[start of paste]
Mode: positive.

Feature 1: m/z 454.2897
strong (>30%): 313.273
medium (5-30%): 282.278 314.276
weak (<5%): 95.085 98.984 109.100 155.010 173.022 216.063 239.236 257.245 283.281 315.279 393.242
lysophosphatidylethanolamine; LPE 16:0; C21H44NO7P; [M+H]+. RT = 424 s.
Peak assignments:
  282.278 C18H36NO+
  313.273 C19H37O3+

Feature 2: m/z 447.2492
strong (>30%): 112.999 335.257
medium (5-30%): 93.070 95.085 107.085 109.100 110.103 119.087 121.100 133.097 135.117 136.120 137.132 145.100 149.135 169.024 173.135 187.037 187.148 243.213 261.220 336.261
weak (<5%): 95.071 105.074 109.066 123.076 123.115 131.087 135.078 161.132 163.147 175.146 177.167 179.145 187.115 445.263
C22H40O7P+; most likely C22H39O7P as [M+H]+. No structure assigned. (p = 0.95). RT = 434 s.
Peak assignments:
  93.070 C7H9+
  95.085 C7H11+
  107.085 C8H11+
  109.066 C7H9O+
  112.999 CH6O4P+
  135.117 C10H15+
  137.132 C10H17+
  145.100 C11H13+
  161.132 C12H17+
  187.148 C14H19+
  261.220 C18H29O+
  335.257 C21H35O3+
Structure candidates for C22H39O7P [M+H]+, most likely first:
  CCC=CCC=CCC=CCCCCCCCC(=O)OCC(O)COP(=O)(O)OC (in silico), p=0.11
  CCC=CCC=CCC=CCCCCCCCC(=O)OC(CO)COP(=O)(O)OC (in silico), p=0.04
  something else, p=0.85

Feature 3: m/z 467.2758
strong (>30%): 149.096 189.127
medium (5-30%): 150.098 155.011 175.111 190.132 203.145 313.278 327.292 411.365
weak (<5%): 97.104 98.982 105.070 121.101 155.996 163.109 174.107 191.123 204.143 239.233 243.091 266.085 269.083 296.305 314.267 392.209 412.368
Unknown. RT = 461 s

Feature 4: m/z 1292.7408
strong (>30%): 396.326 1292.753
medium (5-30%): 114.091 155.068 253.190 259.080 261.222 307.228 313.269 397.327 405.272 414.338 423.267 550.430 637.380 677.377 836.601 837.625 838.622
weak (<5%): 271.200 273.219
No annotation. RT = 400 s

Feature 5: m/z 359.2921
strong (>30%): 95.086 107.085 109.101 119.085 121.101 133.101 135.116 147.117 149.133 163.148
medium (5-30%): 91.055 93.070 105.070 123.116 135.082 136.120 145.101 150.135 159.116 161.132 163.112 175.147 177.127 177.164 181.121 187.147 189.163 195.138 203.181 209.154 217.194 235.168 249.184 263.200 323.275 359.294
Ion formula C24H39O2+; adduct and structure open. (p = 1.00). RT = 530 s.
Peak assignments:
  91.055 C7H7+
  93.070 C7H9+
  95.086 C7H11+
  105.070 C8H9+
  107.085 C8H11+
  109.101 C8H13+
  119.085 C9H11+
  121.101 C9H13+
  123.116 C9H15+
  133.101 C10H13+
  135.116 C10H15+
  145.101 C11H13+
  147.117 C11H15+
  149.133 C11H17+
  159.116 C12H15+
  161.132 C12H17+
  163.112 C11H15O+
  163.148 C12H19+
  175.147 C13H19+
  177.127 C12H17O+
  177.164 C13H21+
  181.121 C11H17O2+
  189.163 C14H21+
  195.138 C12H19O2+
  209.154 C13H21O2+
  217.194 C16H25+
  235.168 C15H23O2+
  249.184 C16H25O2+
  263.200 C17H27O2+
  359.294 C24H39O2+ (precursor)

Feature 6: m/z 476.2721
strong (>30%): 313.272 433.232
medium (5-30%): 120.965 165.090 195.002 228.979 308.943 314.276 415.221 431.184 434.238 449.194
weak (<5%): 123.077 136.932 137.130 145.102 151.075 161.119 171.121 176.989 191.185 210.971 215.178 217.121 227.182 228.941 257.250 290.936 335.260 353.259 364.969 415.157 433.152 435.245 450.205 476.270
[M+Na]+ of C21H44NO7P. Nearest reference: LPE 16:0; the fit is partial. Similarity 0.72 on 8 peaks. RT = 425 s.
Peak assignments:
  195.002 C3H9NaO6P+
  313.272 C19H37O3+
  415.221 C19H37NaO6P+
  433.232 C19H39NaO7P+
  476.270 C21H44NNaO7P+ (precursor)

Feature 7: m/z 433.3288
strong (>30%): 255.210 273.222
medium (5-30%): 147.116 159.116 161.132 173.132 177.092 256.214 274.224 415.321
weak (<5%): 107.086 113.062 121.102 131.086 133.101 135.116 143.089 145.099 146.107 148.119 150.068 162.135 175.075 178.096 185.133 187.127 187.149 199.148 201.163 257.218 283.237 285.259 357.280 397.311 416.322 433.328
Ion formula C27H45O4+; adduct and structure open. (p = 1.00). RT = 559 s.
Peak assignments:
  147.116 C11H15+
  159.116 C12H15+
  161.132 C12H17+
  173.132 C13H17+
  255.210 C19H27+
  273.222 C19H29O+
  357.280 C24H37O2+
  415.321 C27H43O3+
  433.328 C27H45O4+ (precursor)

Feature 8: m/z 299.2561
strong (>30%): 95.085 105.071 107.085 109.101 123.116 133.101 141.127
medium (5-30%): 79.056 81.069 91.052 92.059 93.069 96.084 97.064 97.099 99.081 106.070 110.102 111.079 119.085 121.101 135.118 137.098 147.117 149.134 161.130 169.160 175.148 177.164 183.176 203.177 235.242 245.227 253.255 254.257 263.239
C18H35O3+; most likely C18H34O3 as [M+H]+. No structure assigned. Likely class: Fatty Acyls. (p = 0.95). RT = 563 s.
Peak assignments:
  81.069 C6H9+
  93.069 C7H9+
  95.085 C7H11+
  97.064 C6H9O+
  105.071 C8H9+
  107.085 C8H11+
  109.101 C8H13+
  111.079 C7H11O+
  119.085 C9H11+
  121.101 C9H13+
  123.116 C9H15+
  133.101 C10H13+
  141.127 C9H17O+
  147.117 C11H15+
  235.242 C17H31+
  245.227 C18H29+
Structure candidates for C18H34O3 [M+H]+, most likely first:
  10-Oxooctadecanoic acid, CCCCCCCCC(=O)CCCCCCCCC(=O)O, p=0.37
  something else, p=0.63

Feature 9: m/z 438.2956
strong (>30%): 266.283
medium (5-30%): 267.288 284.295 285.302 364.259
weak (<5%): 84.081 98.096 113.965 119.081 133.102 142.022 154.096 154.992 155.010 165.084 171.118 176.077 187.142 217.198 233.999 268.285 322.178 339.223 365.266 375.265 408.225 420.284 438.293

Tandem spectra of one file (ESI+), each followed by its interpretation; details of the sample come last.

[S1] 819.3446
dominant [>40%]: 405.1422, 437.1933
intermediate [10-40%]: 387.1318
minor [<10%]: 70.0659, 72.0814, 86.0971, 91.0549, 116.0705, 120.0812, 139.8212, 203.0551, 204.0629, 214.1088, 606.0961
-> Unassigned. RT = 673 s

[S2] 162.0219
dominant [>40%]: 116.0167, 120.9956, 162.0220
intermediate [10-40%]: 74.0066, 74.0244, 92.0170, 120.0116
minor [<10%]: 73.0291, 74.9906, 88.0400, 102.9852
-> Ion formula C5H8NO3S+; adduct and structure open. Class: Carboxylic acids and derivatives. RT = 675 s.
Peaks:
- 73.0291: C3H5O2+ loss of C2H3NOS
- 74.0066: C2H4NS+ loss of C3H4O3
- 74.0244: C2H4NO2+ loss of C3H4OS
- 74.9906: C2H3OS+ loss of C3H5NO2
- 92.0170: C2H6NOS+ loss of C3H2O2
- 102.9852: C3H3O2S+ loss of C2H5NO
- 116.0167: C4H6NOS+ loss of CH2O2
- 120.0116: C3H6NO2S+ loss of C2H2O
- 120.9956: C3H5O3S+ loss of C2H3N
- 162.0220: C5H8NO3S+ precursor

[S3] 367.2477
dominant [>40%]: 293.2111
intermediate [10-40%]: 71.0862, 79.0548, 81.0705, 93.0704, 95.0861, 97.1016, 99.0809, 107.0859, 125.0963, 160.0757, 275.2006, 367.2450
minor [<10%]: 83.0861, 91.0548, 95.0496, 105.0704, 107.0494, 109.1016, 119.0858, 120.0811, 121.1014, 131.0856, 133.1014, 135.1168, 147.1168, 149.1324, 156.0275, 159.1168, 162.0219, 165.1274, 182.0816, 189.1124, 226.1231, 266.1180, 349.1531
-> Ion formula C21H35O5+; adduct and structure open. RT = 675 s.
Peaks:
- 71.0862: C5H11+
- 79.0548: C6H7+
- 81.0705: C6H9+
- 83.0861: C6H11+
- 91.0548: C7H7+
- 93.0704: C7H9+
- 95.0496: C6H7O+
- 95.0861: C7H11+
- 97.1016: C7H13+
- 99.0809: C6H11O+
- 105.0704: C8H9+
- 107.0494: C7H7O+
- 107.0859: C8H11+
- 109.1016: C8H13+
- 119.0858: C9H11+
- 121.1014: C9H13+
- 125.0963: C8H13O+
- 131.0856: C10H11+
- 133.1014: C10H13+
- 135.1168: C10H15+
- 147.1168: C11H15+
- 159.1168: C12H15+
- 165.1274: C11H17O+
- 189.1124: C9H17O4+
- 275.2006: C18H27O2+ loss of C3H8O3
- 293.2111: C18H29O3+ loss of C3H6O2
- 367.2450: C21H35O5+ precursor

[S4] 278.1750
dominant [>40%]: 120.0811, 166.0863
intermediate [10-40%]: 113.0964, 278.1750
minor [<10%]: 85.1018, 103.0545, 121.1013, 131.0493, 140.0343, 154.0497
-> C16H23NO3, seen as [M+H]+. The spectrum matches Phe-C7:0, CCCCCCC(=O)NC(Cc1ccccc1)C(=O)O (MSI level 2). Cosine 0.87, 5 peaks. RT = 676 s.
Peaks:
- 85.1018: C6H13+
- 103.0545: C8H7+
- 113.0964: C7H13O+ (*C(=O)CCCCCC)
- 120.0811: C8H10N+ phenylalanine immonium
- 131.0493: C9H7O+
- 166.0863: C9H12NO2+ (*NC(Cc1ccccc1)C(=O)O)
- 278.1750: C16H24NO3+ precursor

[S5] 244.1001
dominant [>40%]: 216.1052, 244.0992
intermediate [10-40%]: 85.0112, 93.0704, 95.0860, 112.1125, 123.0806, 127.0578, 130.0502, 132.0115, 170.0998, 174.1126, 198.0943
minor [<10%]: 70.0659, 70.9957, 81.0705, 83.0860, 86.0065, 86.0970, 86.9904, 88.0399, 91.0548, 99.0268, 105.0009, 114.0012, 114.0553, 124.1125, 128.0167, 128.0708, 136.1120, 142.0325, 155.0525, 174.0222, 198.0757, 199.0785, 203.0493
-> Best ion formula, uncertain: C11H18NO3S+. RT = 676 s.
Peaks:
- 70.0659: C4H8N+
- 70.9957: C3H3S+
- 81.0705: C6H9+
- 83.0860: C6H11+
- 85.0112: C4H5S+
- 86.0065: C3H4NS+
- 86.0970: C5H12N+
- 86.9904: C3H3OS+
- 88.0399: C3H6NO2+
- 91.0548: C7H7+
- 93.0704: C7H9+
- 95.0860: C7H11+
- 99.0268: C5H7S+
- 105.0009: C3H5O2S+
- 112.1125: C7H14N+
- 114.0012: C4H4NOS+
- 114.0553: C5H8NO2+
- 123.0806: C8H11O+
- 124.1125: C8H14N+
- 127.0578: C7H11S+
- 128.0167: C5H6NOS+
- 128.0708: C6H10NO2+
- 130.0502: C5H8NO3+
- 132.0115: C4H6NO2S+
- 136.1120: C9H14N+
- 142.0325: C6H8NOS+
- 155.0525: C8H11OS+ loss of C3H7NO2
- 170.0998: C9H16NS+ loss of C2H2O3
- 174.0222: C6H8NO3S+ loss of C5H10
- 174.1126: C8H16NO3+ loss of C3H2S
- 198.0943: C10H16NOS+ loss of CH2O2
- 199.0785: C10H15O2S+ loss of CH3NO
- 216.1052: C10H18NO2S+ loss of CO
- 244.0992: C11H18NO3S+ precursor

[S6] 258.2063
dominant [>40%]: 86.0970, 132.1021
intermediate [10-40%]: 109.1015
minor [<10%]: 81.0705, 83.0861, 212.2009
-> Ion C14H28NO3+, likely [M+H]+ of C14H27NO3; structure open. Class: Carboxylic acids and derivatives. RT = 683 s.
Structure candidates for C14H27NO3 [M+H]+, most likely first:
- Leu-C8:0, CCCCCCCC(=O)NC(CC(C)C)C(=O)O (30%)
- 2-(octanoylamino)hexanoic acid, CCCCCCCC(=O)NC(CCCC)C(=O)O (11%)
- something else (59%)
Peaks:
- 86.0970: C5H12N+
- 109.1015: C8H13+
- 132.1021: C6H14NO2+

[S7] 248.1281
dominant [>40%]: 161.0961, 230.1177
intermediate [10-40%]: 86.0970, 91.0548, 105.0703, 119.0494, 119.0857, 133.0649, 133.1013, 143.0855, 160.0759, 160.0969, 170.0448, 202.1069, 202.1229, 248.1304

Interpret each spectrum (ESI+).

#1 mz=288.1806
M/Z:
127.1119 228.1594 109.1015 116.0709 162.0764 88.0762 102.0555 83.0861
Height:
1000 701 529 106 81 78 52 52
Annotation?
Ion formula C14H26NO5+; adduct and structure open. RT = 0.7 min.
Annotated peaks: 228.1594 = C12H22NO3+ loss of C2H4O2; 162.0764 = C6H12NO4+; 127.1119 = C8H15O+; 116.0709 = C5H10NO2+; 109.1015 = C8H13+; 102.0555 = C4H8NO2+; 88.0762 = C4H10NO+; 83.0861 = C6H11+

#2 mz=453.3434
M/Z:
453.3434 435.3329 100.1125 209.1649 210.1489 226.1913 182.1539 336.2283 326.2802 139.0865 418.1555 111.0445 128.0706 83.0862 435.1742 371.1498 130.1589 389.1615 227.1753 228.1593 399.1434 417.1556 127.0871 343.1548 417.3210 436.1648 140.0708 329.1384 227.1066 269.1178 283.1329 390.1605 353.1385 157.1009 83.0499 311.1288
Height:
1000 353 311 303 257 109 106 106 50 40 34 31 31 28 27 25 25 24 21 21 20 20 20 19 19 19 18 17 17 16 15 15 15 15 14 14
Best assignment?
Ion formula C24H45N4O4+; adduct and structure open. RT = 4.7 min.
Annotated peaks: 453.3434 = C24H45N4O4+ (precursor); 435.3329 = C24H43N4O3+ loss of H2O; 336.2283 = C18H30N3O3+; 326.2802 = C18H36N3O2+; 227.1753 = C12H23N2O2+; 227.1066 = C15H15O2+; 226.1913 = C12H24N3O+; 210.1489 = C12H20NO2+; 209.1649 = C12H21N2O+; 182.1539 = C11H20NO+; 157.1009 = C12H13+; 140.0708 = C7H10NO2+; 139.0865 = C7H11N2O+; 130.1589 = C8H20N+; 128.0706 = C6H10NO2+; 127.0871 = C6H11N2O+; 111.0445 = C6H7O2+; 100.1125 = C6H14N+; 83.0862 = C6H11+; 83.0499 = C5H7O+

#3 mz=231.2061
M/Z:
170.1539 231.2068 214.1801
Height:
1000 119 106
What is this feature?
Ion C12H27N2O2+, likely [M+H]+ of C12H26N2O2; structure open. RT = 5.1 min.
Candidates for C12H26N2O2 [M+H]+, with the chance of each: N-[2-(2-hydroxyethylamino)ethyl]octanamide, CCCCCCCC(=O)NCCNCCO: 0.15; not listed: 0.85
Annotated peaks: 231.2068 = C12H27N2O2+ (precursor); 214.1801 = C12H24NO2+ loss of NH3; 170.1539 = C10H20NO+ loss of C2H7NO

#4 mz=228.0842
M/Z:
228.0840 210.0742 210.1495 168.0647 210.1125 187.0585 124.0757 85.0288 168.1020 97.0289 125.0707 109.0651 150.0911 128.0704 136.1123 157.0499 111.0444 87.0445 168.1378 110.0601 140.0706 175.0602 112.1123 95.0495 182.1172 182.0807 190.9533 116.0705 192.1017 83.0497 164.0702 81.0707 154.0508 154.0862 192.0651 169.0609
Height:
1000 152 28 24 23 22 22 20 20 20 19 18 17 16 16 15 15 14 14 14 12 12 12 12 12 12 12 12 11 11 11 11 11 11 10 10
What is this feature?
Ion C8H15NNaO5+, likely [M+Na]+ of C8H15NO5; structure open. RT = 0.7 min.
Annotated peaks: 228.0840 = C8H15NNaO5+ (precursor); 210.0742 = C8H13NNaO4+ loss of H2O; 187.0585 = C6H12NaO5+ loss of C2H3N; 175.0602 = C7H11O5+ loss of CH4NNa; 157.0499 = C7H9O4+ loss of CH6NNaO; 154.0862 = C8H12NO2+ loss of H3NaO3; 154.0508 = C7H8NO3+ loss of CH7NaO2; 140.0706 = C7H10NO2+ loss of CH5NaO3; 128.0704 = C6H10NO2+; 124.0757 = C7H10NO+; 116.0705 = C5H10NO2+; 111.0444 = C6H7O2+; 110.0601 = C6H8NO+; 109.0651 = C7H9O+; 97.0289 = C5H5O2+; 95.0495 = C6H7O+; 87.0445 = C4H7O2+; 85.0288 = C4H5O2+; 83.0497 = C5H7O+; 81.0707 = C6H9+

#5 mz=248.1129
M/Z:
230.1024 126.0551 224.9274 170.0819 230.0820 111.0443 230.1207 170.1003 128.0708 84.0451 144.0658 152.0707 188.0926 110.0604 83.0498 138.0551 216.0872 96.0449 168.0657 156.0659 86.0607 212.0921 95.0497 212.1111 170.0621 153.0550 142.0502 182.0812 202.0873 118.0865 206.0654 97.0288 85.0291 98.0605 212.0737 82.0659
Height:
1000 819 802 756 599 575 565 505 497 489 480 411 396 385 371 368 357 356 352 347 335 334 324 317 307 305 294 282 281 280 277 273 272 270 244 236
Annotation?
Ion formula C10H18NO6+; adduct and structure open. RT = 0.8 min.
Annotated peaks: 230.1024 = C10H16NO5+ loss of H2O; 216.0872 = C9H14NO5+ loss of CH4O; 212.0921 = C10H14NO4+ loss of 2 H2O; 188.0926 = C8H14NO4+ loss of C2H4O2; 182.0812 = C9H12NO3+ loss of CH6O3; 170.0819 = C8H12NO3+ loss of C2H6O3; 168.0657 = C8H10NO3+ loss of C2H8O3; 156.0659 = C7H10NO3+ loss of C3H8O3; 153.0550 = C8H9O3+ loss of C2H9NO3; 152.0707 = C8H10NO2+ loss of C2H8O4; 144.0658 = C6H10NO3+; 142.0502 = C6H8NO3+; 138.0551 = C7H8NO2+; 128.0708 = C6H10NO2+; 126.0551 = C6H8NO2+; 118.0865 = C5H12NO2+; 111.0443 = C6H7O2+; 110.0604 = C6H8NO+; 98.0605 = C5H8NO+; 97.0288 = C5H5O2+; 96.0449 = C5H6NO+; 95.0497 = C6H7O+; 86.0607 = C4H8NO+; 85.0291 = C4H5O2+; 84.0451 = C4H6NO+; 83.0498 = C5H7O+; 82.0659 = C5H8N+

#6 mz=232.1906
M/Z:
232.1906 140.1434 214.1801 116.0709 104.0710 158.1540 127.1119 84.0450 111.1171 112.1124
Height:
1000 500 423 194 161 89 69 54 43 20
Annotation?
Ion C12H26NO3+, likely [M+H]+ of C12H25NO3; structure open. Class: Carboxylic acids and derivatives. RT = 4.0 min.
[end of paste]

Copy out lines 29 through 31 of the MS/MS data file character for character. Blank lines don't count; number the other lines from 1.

  CCC=CCC=CCC=CCCCCCCCC(=O)OCC(O)COP(=O)(O)OC (in silico), p=0.11
  CCC=CCC=CCC=CCCCCCCCC(=O)OC(CO)COP(=O)(O)OC (in silico), p=0.04
  something else, p=0.85